What next for Standard Chartered and HSBC?
Incoming CEO Bill Winters must raise as much as $6 billion in capital ahead of the Bank of England's stress test results in December.
I had originally recommended shorting Standard Chartered Bank at 1,500 pence, written successive column this summer outlining the bearish case for the stock and projected a target of 650 pence in London. This target has now been achieved. Britain's oldest "imperial" bank lost 50 per cent of its value in the past year, thanks to a spike in non-performing loans, exposure to China, Asian trade finance, commodities and a failed investment banking strategy.
Incoming CEO Bill Winters, once JPMorgan's investment banking chief, must raise as much as $6 billion in capital ahead of the Bank of England's stress test results in December. While management has slashed the dividend and exited equity capital markets, I believe a capital raise is inevitable and the bank's valuation metrics are only optically "cheap". The third-quarter earnings will be a bloodbath, given StanChart's exposure to Asia's troubled equities, currencies and exporters. Non-performing loans in India, South Korea, Malaysia and China are certain to rise in the next six months. StanChart trades at 0.56 times forward book value, below its post-Lehman bottom at 0.75 times in December 2008. In 2010, only five years ago, Britain's pure play emerging markets bank traded at two times book value. Since StanChart is dirt-cheap, a capital raise will be dilutive to shareholders. The bank's shares will also be vulnerable to a spike in debt defaults and rescheduling across the emerging markets. Provisions for bad loans are certain to rise in 2016. Paradoxically, any bull run in the shares until the Bank of England stress test in December will make a rights issue even more likely. A 600-800 pence trading range would not surprise me in the next 12 months.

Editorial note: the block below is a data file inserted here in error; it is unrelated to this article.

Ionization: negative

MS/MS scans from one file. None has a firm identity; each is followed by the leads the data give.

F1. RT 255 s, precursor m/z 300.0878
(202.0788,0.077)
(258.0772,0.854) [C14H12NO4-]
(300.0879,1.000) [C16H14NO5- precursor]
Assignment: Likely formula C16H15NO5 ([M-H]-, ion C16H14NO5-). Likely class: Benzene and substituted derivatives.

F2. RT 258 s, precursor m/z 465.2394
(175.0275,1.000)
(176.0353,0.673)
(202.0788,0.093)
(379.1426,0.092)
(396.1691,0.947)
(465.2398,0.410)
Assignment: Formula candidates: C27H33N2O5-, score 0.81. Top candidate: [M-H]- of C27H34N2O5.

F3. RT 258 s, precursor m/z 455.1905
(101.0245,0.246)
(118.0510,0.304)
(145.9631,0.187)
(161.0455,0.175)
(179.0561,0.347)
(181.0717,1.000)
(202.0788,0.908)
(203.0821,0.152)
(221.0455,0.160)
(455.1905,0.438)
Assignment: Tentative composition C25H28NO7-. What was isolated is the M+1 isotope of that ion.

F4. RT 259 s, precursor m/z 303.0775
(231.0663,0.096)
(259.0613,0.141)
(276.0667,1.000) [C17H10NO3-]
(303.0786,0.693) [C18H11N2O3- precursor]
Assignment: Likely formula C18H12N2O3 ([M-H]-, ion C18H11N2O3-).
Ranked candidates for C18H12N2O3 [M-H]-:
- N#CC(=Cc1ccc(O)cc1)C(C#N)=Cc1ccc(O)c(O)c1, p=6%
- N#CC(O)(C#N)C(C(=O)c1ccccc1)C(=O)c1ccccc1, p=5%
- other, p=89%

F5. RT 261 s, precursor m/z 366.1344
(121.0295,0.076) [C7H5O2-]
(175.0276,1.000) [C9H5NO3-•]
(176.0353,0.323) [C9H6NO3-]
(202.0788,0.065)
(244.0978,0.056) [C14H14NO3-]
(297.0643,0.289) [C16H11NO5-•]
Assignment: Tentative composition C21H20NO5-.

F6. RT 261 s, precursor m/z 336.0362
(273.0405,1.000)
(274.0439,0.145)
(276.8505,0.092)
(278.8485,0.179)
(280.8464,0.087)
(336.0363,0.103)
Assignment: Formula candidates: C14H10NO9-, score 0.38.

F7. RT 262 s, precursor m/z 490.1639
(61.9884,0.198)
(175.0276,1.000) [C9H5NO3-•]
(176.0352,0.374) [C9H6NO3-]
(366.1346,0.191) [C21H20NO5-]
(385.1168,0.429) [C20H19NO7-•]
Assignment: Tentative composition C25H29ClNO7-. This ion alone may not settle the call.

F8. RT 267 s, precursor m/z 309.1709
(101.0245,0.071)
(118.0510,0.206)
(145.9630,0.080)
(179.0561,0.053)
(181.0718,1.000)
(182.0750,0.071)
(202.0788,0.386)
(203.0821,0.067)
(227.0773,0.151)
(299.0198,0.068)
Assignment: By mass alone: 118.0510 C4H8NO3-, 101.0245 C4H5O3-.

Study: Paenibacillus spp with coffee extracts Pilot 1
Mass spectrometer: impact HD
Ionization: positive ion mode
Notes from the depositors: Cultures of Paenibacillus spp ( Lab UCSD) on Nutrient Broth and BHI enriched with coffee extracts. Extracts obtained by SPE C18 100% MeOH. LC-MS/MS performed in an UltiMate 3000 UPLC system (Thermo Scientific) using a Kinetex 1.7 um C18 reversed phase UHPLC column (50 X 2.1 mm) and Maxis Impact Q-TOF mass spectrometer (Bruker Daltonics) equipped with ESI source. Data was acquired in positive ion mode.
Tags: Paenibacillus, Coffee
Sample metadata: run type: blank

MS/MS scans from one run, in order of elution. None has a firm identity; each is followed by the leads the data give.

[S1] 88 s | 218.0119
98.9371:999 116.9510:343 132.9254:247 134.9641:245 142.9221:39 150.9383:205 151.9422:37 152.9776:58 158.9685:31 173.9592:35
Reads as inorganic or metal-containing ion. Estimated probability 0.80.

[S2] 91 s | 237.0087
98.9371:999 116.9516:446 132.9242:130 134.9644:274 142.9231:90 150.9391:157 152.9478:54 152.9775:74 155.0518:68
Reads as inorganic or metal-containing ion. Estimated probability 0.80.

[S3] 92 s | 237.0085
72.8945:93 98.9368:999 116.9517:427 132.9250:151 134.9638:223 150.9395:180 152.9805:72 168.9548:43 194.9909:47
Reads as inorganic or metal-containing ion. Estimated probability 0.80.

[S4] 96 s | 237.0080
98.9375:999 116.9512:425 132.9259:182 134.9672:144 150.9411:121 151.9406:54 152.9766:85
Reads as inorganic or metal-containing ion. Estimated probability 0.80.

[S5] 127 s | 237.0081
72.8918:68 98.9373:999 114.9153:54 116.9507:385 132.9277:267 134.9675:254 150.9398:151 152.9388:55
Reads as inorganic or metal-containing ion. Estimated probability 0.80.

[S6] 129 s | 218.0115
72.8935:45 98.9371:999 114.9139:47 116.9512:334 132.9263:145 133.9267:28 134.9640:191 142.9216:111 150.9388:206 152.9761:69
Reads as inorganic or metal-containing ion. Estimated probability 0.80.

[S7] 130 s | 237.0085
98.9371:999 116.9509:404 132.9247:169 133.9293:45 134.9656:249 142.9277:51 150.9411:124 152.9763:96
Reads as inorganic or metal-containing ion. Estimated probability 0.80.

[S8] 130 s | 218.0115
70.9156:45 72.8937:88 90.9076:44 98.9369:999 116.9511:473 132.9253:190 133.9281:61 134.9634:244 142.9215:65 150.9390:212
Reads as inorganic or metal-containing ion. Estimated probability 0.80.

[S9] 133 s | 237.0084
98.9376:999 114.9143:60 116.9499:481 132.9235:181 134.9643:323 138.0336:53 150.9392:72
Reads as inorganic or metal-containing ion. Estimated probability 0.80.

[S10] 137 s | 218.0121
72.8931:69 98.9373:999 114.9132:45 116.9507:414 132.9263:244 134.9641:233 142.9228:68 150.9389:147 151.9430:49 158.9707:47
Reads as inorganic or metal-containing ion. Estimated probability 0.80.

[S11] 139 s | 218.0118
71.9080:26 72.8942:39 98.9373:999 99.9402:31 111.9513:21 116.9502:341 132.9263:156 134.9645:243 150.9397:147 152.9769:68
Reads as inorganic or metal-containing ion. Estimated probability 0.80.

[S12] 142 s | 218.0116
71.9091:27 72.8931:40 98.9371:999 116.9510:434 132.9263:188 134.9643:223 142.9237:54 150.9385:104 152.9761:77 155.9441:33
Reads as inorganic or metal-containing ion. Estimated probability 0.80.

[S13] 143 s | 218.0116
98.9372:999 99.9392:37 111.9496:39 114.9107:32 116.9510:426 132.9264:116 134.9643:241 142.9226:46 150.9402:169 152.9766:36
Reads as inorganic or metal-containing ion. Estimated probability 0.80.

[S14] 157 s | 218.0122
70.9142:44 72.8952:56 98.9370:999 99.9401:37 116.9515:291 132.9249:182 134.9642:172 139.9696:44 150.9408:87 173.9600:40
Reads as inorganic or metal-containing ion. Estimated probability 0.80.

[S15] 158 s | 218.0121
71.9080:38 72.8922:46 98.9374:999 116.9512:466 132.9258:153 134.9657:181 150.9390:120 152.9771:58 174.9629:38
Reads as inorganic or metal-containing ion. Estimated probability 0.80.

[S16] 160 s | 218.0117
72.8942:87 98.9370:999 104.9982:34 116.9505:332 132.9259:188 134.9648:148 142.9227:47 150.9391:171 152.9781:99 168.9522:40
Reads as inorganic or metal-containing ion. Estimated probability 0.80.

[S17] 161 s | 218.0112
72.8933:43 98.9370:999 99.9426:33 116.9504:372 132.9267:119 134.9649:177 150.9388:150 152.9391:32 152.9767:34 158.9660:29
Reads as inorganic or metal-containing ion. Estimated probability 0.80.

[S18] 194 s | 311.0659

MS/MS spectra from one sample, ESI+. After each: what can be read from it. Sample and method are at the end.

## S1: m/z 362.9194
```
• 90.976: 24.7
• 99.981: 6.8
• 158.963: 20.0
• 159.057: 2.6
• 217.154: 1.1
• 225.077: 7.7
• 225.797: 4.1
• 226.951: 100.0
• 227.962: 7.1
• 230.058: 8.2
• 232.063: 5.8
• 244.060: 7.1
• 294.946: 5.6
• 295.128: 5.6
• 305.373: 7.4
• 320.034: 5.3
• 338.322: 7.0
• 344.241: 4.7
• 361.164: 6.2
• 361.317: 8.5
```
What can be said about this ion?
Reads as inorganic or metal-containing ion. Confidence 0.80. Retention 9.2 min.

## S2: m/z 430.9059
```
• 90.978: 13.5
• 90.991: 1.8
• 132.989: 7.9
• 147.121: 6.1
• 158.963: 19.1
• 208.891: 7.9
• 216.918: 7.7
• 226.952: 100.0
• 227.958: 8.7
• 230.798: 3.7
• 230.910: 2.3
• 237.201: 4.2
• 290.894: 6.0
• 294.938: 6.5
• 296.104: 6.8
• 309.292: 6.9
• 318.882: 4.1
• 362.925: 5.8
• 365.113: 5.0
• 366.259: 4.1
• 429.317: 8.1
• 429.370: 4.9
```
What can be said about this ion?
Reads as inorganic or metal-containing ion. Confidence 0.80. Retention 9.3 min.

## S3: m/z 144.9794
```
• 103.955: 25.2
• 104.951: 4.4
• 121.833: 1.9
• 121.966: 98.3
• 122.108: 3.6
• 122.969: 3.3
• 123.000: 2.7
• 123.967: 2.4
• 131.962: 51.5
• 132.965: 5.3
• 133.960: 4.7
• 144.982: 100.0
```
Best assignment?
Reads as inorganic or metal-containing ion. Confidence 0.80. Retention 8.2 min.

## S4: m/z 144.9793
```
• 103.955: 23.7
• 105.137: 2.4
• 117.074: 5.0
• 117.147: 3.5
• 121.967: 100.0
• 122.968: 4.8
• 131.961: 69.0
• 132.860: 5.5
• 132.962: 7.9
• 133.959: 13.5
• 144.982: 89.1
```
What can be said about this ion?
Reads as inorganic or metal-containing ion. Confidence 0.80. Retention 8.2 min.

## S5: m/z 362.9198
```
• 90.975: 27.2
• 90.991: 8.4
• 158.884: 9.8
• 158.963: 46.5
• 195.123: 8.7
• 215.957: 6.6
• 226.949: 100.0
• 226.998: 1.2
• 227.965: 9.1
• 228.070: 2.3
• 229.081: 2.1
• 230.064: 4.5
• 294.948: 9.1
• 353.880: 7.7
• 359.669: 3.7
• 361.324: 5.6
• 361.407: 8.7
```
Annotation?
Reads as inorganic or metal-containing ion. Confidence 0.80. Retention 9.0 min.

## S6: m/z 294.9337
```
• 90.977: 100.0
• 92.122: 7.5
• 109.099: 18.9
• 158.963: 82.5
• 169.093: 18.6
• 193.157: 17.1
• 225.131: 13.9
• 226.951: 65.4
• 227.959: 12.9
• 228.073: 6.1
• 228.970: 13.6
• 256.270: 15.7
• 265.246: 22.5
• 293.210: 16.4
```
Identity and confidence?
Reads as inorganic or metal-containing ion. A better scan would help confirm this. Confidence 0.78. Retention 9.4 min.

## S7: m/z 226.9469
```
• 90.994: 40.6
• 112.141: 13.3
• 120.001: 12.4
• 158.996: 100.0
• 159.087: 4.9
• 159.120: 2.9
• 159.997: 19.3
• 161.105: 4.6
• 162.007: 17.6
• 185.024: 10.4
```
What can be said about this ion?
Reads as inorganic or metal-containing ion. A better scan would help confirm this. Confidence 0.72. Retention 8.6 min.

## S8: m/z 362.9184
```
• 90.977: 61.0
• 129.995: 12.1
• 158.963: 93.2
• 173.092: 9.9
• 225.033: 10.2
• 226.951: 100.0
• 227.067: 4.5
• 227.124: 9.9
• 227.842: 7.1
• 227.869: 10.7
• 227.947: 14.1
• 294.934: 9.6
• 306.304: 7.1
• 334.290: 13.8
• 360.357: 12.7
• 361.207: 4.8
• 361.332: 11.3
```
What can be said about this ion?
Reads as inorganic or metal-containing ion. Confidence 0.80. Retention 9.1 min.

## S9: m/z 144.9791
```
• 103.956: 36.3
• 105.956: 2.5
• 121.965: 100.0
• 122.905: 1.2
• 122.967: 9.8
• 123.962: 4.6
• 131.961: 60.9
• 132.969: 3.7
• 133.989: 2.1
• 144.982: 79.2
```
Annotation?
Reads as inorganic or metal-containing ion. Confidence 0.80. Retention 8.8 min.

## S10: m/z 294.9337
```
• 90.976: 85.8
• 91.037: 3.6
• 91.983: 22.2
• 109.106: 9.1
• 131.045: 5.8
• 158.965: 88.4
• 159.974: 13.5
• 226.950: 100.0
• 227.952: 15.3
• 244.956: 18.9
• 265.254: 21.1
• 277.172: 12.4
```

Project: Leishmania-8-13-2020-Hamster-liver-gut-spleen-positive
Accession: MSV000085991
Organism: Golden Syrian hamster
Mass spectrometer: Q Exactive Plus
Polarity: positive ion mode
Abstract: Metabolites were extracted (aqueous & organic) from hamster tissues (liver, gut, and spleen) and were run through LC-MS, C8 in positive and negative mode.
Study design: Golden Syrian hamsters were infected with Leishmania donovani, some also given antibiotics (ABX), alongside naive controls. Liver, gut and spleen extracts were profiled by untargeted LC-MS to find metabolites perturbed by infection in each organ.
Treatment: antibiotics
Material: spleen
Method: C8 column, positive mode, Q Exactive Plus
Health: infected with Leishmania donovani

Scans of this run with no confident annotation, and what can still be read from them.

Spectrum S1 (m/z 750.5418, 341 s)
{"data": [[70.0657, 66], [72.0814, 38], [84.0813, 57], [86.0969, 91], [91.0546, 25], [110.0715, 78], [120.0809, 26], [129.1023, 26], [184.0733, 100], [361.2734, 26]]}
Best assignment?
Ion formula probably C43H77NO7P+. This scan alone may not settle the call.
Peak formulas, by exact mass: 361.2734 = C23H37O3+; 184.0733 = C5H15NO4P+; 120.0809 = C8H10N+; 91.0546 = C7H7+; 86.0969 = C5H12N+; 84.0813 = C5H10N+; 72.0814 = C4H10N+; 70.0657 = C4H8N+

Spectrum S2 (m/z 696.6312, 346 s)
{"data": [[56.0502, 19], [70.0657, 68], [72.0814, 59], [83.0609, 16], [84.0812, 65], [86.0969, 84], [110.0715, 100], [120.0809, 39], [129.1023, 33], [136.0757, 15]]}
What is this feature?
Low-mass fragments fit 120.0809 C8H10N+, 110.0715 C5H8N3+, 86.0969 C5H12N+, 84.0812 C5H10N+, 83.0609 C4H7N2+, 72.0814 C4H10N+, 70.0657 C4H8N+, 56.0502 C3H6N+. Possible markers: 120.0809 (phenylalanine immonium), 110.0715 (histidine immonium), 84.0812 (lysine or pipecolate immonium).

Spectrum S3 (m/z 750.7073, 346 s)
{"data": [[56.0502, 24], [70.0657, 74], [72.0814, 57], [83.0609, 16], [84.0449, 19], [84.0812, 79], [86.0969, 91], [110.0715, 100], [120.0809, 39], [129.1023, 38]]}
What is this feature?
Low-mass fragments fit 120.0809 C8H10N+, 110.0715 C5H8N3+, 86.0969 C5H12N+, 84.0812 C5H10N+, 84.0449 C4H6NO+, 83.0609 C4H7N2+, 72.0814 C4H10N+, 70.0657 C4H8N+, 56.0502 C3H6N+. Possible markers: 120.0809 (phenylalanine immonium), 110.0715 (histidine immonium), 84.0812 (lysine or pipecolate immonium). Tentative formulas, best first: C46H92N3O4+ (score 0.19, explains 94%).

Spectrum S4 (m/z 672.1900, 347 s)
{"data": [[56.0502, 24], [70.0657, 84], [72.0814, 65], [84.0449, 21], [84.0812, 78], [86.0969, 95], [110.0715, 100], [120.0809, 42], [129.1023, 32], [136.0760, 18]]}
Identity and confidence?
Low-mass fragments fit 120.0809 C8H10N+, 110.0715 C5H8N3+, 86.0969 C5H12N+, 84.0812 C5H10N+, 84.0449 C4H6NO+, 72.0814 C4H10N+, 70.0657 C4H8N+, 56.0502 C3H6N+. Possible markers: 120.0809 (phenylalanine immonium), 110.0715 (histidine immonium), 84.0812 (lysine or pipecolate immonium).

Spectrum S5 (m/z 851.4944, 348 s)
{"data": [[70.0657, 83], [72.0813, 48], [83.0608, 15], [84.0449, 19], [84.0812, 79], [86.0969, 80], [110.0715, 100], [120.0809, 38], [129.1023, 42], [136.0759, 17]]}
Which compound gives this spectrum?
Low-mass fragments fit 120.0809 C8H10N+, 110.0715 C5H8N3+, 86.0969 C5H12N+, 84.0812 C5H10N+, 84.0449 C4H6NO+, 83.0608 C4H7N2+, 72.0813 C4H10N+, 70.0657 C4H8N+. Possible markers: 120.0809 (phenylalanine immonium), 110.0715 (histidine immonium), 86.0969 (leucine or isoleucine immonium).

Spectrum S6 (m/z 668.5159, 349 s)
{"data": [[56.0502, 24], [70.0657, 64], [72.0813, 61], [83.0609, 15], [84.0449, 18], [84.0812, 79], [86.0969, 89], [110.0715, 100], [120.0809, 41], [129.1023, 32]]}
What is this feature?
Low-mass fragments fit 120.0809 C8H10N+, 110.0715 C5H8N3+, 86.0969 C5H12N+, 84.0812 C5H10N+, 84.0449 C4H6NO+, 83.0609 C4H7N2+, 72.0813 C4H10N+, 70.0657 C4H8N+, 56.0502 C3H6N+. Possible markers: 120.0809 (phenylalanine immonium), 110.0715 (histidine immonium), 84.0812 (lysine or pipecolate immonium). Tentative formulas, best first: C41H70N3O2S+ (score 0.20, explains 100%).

HSBC Holdings is grossly undervalued at HK$58 in Hong Kong or 485 pence in London even though CEO Stuart Gulliver's eagerness to shed his banks in Brazil, Turkey and a dozen other emerging markets makes it the world's ex-local bank! Gulliver plans to slash the payroll by another 50,000 jobs. Unlike Stan Chart, HSBC's 11.6 per cent Basle Tier One capital adequacy ratio means there is no threat to the dividend, which is now a stellar 6.8 per cent. HSBC trades at a forward valuation multiple of nine times earnings, reasonable for a bank that can well offer nine to 10 per cent return on equity. HSBC is also a "safe haven" bank during times of stress in Asian, Arab and African emerging market banking due to its role as Britain's "too big to fail" bank. HSBC is exposure to China and Southeast Asia's financial turmoil, the bank's vast Group Treasury bond portfolio makes it positively geared to a Fed liftoff and steepening in the US Treasury bond yield curve.
HSBC shares have priced in a draconian loan loss scenario that I do not believe is credible. After all, loan growth in Hong Kong is only six per cent and residential mortgage LTV is a mere 27 per cent, thanks to Hong Kong Monetary Authority regulatory restraints. The bank is no longer as exposed to the Hong Kong property's speculative mania as it was in 1997, the twilight of the Crown Colony era. HSBC has also exited banking to smaller corporates in Indonesia, Pakistan, India and even the GCC. Stuart Gulliver has made it clear that HSBC will exit subscale or unprofitable markets. HSBC's price/tangible book value, or PTBV, of 0.85, higher then Citigroup's 0.7 times PTBV but lower than JPMorgan's 1.2 times PTBV. Of course, neither JPMorgan nor Citigroup offer investors remotely a dividend yield as attractive as HSBC.
There is no other "systemic" global bank on earth that matches the dividend yield of HSBC. Management will also aggressively slash risk weighted assets in its Global Banking and Markets Division, and US retail banking, a strategy that will boost capital ratios and further strengthen dividend growth. Gulliver has injected capital discipline and a shareholder value focus to HSBC that simply did not exist under Sir John Bond. In times of crisis, the Home for Scottish Bank Clerks - HSBC - is a proven winner!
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